WASHINGTON -- Indiana Gov. Mike Pence (R) on Monday extended a short-term needle exchange program in order to respond to an exploding HIV crisis in southeastern Indiana.
"While we’ve made progress in identifying and treating those affected by this heartbreaking epidemic, the public health emergency continues and so must our efforts to fight it," Pence said in a statement.
As of April 17, the Indiana State Department of Health had confirmed 128 cases and at least six preliminary cases of HIV in Scott County, the governor's office reported. The week before, the county was looking at 106 cases. Typically, Scott County would see fewer than five new HIV cases a year.
Indiana's HIV crisis is linked to intravenous drug use of a prescription painkiller called Opana. Like many other conservatives, Pence opposes needle exchange programs as part of drug control efforts. The exchanges allow drug users to obtain sterile needles and have been shown to reduce the transmission of diseases like HIV, but critics say the programs facilitate drug abuse. Research has refuted that claim.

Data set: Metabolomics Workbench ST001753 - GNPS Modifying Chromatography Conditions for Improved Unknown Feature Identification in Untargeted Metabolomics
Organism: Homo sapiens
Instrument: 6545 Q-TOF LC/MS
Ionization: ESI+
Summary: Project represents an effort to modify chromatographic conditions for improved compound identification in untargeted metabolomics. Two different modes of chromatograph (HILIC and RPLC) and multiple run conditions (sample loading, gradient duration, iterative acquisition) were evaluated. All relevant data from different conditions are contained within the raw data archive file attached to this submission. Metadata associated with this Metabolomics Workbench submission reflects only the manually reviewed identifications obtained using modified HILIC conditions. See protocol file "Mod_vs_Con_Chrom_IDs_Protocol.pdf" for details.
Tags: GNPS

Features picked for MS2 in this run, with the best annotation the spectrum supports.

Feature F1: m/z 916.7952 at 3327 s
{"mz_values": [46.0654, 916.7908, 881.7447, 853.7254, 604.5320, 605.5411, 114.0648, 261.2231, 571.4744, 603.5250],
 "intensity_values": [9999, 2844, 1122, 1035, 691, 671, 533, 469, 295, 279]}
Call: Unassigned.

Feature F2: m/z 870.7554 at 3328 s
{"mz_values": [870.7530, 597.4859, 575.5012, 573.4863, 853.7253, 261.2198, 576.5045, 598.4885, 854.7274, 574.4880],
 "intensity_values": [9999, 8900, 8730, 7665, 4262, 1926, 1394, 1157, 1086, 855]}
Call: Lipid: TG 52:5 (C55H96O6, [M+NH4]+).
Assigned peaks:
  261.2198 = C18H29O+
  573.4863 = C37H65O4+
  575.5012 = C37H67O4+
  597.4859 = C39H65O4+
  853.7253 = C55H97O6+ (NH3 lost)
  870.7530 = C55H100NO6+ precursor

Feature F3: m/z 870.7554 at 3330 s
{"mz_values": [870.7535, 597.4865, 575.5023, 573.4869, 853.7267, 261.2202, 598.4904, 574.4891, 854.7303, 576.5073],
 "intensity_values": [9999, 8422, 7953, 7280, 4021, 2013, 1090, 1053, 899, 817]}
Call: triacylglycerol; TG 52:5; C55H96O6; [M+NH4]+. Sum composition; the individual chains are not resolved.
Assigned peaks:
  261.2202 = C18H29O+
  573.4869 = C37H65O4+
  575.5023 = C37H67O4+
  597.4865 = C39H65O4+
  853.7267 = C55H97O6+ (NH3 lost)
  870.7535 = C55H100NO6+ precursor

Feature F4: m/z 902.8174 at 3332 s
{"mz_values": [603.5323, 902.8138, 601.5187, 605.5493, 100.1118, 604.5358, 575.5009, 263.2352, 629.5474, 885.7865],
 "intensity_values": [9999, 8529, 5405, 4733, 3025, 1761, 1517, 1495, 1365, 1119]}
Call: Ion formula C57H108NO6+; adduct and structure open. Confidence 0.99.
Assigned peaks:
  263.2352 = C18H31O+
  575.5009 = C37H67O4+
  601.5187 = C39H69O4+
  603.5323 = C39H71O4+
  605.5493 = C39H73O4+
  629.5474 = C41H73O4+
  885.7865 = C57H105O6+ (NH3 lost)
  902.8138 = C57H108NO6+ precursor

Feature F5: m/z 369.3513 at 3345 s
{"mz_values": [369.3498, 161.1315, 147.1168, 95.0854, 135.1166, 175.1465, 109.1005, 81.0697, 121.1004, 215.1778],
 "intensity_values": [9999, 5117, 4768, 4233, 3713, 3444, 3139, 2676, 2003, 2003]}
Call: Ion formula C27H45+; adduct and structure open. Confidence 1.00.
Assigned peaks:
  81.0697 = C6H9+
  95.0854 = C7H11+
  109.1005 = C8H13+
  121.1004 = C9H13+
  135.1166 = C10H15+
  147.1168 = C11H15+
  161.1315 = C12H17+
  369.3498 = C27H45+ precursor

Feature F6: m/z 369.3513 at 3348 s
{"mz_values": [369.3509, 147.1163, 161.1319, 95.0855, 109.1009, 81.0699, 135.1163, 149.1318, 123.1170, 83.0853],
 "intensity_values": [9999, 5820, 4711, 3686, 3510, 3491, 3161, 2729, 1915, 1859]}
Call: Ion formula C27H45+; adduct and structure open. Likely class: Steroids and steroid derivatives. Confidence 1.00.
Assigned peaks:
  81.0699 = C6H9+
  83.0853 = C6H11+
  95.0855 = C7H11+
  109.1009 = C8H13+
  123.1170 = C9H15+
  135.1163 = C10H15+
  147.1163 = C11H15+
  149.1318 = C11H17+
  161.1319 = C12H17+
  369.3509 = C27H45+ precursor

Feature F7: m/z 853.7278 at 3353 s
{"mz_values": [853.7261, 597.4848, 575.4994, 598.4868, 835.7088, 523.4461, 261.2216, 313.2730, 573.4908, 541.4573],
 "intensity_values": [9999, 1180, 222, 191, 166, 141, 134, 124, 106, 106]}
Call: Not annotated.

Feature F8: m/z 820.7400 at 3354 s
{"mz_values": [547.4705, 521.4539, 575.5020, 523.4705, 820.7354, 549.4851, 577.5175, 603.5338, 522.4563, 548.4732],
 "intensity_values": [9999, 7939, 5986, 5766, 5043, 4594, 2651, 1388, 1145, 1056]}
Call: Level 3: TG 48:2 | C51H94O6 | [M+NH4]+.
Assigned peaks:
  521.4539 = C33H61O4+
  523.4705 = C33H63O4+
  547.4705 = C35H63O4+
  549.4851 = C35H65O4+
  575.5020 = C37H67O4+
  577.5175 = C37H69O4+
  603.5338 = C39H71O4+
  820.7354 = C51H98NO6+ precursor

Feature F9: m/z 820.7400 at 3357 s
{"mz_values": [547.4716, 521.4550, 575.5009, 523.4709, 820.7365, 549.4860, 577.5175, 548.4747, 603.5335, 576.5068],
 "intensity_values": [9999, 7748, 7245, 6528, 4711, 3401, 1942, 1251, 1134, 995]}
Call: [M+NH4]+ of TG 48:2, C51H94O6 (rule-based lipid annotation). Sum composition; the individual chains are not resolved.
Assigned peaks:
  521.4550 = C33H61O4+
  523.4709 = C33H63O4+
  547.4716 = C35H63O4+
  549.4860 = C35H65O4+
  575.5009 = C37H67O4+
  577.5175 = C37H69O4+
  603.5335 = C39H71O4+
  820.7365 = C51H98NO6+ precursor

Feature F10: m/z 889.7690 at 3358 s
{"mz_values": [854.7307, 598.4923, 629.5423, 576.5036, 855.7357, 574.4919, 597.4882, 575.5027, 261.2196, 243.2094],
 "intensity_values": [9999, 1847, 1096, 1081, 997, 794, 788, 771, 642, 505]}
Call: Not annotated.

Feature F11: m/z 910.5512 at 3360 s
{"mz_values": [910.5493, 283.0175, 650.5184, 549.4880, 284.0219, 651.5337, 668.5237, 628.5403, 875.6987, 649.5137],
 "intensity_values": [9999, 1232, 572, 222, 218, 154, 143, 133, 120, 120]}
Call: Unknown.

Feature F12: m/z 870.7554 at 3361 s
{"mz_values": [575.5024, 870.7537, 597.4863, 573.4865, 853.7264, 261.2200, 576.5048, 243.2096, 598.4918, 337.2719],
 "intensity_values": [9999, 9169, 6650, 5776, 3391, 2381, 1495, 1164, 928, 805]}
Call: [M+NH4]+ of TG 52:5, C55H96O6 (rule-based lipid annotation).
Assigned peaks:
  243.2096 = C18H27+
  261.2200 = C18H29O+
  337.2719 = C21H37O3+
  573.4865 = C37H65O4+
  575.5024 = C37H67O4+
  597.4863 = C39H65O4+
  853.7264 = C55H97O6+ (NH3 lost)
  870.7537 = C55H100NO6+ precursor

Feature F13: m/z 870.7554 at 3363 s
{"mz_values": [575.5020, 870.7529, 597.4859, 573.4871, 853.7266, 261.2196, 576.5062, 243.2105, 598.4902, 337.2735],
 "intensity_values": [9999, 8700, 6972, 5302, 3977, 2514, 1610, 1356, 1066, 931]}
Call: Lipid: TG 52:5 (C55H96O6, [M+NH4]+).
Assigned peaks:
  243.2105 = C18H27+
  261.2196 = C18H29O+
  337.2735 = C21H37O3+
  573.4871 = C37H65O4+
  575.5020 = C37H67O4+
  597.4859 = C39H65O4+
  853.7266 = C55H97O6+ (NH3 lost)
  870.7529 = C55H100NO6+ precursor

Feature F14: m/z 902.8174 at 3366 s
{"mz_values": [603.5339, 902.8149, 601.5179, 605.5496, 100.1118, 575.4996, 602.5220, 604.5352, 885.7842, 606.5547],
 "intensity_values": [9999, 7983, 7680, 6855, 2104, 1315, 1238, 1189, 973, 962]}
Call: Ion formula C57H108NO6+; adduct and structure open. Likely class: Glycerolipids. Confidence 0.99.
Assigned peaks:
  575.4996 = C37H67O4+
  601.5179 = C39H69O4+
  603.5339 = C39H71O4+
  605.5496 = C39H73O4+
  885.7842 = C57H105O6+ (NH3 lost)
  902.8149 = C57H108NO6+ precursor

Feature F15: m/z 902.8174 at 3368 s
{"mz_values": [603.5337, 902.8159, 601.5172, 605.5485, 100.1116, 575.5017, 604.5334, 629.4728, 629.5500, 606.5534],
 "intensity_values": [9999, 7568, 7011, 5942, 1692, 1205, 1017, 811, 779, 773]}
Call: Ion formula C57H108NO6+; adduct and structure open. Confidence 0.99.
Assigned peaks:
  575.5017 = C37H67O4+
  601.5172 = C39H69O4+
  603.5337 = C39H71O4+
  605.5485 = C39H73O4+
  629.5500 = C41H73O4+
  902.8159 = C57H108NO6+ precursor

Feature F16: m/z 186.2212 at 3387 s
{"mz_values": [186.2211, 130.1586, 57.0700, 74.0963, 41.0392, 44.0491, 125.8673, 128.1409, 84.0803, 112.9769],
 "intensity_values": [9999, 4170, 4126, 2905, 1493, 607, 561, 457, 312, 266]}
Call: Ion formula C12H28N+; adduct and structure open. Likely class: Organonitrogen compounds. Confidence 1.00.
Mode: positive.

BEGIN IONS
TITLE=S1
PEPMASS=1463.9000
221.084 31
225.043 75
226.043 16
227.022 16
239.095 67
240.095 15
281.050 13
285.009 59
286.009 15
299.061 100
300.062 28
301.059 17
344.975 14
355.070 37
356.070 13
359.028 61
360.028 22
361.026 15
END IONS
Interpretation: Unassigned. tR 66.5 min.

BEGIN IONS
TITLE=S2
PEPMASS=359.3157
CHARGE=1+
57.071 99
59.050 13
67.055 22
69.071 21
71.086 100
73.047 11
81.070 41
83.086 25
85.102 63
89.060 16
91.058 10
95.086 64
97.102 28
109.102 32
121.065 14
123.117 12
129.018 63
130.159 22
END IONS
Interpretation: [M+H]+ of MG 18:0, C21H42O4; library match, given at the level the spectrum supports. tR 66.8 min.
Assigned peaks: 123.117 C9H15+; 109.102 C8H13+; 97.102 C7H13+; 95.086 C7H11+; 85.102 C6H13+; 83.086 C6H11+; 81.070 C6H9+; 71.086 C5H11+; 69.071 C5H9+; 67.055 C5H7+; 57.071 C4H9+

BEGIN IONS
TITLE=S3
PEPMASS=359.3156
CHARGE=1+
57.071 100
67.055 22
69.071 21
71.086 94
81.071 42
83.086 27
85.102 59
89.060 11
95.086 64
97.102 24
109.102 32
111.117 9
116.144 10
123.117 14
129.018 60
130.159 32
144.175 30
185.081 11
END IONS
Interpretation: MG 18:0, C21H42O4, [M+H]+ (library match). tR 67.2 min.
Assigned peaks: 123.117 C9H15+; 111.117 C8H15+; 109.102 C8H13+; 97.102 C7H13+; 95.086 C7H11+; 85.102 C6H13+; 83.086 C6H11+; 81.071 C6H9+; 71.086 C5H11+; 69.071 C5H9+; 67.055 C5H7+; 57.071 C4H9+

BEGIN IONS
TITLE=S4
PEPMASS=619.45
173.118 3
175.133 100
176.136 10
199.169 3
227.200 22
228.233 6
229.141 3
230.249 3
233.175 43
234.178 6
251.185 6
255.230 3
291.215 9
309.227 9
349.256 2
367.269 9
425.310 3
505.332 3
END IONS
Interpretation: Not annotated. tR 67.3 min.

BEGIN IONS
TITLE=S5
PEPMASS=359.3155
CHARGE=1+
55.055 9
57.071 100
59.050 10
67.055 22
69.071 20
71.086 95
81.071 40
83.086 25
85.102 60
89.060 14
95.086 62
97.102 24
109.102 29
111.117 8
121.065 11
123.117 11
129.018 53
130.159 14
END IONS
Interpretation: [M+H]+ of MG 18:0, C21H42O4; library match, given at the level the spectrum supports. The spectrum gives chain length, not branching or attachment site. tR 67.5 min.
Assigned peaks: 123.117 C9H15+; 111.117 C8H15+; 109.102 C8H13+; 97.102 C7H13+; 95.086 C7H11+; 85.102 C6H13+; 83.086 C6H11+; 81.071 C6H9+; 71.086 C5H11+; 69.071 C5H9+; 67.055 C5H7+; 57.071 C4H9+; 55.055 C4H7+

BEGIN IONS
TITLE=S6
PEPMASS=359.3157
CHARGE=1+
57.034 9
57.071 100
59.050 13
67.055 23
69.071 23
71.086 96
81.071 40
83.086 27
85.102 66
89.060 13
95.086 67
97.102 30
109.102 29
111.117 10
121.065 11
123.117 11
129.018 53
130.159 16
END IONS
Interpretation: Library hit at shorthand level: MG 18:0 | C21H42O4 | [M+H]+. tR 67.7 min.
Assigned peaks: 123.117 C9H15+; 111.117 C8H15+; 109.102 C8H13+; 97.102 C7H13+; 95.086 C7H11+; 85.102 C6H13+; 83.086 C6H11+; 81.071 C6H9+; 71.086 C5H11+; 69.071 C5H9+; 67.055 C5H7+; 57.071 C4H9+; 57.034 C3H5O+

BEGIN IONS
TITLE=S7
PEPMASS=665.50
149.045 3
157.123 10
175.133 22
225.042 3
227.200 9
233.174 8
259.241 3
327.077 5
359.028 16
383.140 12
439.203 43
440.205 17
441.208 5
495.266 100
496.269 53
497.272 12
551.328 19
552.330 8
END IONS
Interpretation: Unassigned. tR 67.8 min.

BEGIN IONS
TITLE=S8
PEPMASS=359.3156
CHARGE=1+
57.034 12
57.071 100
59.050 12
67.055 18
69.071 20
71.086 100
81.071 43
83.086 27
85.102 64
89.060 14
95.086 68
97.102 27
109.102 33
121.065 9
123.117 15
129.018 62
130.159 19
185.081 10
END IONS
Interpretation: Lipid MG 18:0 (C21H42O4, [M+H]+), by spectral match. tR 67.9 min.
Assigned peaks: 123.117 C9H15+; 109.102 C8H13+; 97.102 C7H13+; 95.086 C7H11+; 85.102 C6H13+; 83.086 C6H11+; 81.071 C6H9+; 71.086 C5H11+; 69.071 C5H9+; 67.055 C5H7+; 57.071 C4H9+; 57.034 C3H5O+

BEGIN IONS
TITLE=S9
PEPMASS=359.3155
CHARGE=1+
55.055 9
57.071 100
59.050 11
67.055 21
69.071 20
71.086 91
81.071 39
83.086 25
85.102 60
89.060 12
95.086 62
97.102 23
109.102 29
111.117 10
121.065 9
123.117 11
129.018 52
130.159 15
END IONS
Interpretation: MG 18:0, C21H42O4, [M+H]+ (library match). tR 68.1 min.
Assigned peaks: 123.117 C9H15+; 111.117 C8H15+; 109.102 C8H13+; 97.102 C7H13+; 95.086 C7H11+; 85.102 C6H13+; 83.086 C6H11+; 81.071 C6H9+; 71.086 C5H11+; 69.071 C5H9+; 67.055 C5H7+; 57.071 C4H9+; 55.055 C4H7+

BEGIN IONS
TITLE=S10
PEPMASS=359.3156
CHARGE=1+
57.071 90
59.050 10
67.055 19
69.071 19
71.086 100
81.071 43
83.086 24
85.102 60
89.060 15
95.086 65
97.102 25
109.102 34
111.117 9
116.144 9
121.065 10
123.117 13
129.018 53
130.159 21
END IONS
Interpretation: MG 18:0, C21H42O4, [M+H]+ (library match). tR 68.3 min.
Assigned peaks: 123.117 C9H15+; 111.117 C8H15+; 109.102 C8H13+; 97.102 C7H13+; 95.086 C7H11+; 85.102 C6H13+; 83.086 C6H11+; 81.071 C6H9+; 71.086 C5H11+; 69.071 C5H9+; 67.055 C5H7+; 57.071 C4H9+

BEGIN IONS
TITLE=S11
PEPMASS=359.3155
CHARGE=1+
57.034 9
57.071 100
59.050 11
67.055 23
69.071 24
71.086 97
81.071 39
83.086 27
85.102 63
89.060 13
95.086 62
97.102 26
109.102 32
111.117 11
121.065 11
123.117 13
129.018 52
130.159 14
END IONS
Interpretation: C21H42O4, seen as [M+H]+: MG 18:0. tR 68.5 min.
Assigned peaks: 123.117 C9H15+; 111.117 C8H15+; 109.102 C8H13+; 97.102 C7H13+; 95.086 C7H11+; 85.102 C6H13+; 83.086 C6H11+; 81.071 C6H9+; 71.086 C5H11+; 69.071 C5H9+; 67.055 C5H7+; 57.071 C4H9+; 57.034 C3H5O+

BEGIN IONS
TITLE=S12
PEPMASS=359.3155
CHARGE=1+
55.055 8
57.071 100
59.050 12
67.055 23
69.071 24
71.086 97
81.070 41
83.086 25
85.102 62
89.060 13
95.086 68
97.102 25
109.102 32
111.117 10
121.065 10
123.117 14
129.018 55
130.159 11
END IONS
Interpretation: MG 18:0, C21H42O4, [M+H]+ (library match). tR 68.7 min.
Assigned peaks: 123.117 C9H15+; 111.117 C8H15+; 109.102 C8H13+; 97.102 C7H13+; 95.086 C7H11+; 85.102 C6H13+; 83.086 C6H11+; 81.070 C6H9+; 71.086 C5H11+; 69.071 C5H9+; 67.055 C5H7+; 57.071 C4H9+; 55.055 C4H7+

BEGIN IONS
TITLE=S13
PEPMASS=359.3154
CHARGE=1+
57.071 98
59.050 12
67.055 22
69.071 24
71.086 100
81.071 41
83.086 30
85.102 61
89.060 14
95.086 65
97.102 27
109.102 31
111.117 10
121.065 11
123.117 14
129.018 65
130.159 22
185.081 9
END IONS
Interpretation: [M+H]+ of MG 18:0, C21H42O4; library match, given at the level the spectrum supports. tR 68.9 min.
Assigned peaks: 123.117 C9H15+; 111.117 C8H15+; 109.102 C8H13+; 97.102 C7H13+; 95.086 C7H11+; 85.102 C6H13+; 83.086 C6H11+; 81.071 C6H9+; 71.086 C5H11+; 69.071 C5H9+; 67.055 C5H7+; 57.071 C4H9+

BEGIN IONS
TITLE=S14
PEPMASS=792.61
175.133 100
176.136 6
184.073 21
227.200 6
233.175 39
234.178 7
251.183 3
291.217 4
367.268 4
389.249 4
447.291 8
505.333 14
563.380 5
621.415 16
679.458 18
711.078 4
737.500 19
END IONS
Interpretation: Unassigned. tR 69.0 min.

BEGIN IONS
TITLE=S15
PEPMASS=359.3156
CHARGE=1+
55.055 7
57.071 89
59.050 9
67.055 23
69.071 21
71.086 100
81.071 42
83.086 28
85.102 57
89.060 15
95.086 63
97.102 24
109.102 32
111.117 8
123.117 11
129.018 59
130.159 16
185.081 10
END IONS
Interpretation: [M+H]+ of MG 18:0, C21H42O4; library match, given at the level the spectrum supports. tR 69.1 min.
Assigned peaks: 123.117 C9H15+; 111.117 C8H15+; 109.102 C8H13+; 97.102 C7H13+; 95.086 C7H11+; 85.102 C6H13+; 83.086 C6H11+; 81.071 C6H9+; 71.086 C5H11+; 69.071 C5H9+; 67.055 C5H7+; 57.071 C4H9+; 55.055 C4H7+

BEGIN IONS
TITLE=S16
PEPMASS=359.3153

The exchanges are technically illegal in Indiana. But last month, Pence made an exception and signed an executive order authorizing a temporary needle exchange program that was set to expire this week. Pence has now extended that order for another 30 days. According to The New York Times, since the temporary exchange was approved, 5,322 clean syringes have been distributed to 86 people.
"The goal of that program is a clean needle for each person for each injection," Amber Kent, a spokeswoman for Indiana's Joint Information Center, told The Huffington Post. The center is working on behalf of the state's Department of Health.
However, as the Times reported, the fate of the exchange is still up in the air, since Pence's executive order did not provide funding for the Scott County program. The needle exchange is only one part of the response effort, Kent said. The state is also coordinating testing, education, mental health services and addiction counseling.
As HuffPost previously reported, Indiana scrambled to set up pop-up clinics in response to the crisis, since five Planned Parenthood facilities in the state that provided HIV testing have closed their doors thanks to recent state funding cuts.